MQ-9 Reaper Predator B UAS UAV
Unmanned Aircraft System Drone - United States
The MQ-9 Reaper (previously Predator B) is a medium-to-high altitude, long-endurance remotely piloted aircraft system. (UAS), capable of remote-controlled or autonomous flight operations, developed by General Atomics Aeronautical Systems (GA-ASI) for use by the United States Air Force, the United States Navy, U.S. Customs and Border Protection, the Royal Air Force, and the Italian Air Force. The MQ-9 Reaper Predator B is a larger and more capable aircraft than the earlier MQ-1 Predator, and it can be controlled by the same ground systems used to control MQ-1s. The MQ-9's primary mission is as a persistent hunter-killer against emerging targets in support of joint force commander objectives. The MQ-9's secondary mission is to act as an intelligence, surveillance and reconnaissance asset, employing sensors to provide real-time data to commanders and intelligence specialists at all levels.
MQ-9 Reaper UAS variants:
- SeaGuardian: Naval version of the MQ-9 Reaper
- MQ-9 Block 5: On 24 May 2012, General Atomics conducted the successful first flight of its upgraded MQ-9 Block 1-plus Reaper. The Block 1-plus version was designed for increased electrical power, secure communications, automatic landing, increased gross takeoff weight (GTOW), weapons growth, and streamlined payload integration capabilities
- SkyGuardian: version developed for the European market, compliant with European flight regulations to get more sales in European countries.
The MQ-9 Predator B Reaper can also be used as an armed multi-mission UAV, launching AGM-114C/K Hellfire missiles and other guided weapons. In total, the aircraft can carry up to 14 Hellfire missiles, compared with two carried on the MQ-1 Predator. Trading off some of the missiles, Predator B can carry laser-guided bombs, such as the GBU-12. MQ-9 is equipped with both Lynx II SAR and the MTS-B 20" gimbal, an improved, extended-range version of the MQ-9's EO payload.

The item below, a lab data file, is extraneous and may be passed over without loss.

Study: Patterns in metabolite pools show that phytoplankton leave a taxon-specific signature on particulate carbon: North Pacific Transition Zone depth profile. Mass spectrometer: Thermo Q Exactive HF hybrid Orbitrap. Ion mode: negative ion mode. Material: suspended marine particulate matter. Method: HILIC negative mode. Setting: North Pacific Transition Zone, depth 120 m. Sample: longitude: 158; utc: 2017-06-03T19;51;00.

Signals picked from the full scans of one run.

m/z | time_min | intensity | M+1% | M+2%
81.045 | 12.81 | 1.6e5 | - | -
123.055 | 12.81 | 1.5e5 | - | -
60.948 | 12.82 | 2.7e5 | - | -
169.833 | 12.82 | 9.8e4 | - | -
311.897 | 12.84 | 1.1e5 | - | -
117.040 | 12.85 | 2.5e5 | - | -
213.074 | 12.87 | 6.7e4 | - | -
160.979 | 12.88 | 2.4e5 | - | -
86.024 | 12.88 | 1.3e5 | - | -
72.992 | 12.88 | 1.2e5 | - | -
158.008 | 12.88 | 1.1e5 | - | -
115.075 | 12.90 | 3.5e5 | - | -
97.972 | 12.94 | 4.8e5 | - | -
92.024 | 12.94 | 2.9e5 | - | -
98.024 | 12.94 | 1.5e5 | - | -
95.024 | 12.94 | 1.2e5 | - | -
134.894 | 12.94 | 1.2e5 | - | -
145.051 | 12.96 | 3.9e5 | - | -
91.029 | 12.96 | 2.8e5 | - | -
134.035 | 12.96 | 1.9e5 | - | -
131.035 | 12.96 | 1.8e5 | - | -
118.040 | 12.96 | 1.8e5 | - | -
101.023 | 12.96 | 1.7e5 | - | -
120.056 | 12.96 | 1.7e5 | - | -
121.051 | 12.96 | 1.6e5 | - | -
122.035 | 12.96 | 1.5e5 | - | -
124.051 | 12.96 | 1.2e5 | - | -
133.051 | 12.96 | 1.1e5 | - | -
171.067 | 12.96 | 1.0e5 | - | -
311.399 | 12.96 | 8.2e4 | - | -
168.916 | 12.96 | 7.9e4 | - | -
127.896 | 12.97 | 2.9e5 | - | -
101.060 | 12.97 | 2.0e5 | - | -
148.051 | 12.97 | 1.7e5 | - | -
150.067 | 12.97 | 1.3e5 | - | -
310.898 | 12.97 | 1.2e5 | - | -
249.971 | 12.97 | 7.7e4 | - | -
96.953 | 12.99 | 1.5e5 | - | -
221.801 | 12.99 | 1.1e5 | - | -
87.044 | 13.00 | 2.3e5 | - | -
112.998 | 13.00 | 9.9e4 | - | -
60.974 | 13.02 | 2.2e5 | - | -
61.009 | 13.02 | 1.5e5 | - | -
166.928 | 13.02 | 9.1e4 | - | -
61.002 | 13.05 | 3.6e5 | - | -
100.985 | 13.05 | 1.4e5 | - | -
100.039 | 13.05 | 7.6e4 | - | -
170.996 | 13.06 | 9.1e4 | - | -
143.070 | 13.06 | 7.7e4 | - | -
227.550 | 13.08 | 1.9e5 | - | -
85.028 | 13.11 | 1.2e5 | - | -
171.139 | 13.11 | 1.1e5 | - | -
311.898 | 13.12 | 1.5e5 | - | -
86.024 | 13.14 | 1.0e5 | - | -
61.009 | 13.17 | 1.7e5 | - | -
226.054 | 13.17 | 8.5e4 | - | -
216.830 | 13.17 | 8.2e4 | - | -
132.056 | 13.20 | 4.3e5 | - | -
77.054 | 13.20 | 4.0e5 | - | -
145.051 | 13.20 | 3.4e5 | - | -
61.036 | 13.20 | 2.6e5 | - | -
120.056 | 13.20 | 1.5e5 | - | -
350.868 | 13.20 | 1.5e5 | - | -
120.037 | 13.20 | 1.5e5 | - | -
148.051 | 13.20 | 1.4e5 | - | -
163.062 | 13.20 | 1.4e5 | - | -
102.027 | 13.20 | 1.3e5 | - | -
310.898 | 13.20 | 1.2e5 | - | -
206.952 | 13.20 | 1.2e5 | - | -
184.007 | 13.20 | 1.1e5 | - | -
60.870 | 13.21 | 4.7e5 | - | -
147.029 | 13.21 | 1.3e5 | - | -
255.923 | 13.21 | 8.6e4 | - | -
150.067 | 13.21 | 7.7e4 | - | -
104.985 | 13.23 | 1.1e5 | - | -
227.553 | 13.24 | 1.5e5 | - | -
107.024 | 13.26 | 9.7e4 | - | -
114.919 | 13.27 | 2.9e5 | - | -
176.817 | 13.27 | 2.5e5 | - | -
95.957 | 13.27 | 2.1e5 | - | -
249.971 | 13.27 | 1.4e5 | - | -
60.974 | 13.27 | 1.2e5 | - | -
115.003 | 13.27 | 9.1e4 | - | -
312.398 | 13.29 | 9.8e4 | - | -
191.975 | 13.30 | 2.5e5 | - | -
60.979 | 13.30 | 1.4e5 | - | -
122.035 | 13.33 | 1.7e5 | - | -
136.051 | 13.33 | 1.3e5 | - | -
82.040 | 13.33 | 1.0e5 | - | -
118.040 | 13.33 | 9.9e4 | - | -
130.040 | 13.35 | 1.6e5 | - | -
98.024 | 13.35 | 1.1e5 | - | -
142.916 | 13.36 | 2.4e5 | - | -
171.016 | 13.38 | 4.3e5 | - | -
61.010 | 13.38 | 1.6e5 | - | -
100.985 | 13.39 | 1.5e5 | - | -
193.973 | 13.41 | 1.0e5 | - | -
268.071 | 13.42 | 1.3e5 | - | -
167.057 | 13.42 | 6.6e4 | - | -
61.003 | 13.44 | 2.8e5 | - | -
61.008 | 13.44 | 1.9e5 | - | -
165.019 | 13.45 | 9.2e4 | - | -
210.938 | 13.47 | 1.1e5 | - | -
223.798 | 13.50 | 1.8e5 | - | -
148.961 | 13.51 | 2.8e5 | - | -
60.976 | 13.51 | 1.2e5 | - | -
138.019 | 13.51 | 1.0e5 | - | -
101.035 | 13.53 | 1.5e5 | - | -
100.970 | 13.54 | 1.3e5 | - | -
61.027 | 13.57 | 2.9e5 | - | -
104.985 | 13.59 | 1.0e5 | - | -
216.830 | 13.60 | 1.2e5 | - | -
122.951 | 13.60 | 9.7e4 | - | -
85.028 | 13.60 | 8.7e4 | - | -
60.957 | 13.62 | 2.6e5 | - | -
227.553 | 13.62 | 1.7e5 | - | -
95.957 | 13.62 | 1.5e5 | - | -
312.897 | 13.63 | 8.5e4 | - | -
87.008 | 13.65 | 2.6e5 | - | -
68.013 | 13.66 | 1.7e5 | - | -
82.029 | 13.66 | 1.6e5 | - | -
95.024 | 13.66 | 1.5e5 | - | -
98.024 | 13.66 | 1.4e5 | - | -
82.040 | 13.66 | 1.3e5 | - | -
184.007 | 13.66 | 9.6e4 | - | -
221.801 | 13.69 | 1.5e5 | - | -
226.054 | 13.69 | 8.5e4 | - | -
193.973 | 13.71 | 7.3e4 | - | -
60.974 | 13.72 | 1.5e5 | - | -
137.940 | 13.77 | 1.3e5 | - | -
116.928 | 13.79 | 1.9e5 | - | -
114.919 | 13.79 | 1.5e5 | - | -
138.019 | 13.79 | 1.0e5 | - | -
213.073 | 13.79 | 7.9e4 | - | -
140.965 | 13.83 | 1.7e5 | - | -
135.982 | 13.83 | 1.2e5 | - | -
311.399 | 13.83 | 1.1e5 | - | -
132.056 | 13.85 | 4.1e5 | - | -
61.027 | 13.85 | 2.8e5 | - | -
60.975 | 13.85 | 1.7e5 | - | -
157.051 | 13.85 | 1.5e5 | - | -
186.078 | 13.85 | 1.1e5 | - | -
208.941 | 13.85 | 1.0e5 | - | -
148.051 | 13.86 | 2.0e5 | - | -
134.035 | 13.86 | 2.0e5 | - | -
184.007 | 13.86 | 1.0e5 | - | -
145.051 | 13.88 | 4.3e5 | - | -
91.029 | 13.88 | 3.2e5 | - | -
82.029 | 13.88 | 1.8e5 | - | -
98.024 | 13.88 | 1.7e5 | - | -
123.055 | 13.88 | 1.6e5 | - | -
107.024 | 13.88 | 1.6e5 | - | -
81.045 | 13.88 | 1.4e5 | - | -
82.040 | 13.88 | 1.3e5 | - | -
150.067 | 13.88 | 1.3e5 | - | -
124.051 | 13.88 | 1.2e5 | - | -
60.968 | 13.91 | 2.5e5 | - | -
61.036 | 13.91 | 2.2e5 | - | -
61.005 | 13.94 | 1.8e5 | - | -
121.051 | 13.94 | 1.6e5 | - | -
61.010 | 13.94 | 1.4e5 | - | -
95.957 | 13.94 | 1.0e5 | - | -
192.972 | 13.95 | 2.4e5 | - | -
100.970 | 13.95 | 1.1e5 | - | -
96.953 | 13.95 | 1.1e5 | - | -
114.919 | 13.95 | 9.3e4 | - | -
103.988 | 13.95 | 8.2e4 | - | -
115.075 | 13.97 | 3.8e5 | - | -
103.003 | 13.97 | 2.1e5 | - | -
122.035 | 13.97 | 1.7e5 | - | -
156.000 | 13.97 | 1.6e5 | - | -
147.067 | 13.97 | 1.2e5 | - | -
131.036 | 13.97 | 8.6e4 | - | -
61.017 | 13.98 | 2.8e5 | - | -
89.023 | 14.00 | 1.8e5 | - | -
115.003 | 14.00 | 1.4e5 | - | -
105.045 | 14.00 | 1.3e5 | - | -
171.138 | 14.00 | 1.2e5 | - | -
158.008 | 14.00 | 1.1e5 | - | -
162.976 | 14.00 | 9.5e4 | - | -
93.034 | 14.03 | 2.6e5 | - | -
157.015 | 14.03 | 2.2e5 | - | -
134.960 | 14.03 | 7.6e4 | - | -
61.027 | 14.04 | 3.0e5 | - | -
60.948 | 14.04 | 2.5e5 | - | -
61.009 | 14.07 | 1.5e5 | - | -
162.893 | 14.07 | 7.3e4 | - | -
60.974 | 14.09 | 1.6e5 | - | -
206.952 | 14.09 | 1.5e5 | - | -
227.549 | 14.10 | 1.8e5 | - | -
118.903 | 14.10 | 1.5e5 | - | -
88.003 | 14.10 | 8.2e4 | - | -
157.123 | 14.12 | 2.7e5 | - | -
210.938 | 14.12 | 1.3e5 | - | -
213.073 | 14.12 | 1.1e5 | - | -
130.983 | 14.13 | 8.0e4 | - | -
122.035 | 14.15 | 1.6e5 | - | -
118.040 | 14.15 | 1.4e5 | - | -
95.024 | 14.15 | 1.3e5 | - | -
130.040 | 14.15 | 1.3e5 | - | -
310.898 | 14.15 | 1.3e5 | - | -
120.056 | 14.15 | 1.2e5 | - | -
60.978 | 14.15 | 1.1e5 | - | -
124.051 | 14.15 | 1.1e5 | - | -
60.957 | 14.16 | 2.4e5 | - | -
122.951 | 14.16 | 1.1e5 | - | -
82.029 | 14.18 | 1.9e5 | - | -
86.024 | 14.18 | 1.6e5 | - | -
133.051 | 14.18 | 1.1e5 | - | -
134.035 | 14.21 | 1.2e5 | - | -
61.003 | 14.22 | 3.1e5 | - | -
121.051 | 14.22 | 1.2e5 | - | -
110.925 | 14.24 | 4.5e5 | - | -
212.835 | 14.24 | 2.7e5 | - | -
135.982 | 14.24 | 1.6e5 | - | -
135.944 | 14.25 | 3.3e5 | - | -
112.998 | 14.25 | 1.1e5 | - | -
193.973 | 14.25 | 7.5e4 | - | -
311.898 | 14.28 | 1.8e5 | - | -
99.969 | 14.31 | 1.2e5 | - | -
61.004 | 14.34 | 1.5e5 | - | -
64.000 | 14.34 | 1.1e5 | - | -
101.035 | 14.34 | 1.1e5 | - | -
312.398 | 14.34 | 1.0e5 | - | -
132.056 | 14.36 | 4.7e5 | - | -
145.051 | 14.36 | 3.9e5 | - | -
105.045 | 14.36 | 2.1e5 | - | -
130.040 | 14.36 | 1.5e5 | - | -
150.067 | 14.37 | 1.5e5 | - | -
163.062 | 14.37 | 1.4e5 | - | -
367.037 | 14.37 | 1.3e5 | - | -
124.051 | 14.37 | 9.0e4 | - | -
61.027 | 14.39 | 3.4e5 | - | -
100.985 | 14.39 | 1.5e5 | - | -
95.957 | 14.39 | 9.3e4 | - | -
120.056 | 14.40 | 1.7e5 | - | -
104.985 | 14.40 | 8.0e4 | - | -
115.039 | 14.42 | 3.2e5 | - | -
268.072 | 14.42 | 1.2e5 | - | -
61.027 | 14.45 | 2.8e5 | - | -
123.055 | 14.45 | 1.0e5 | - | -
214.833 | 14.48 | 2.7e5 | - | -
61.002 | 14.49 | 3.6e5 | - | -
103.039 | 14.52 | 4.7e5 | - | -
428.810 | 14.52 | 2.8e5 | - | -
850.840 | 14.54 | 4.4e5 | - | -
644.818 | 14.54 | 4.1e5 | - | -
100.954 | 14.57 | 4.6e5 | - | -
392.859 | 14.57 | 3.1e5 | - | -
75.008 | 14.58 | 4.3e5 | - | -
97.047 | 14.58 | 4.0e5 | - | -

The MQ-9 Reaper aircraft was designed to operate over the horizon at medium-to-high altitudes for long endurance sorties. The aircraft was designed primarily to prosecute critical emerging Time Sensitive Targets (TSTs) as a radar-based attack asset with on-board hard-kill capability (hunter-killer) and also perform Intelligence, Surveillance, Reconnaissance, and Target Acquisition (ISR TA) as a secondary role. In the hunter-killer role, the aircraft will employ fused multi-spectral sensors to automatically find, fix, and track ground targets (Automatic Target Cueing (ATC), Target Location Accuracy (TLA), Metric Sensor and other capabilities) and assess post-strike results. The MQ-9 was also to be explored for potential Signals Intelligence (SIGINT) Sensors capabilities.
|The Reaper has a 950-shaft-horsepower (712 kW) turboprop engine, far more powerful than the Predator's 115 hp (86 kW) piston engine, The MQ-9 Reaper Predator B can also be used as an armed multi-mission UAV, launching AGM-114C/K Hellfire missiles and other guided weapons. The increase in power allows the Reaper to carry 15 times more ordnance and cruise at three times the speed of the MQ-1 Predator.|
|The MQ-9 Reaper is equipped with robust sensors to automatically find, fix, track and target critical emerging time-sensitive targets. In the MQ-9 the SAR was replaced with the AN/APY-8 Lynx II radar, replacing the TESAR with a more advanced high-resolution radar-imaging system.|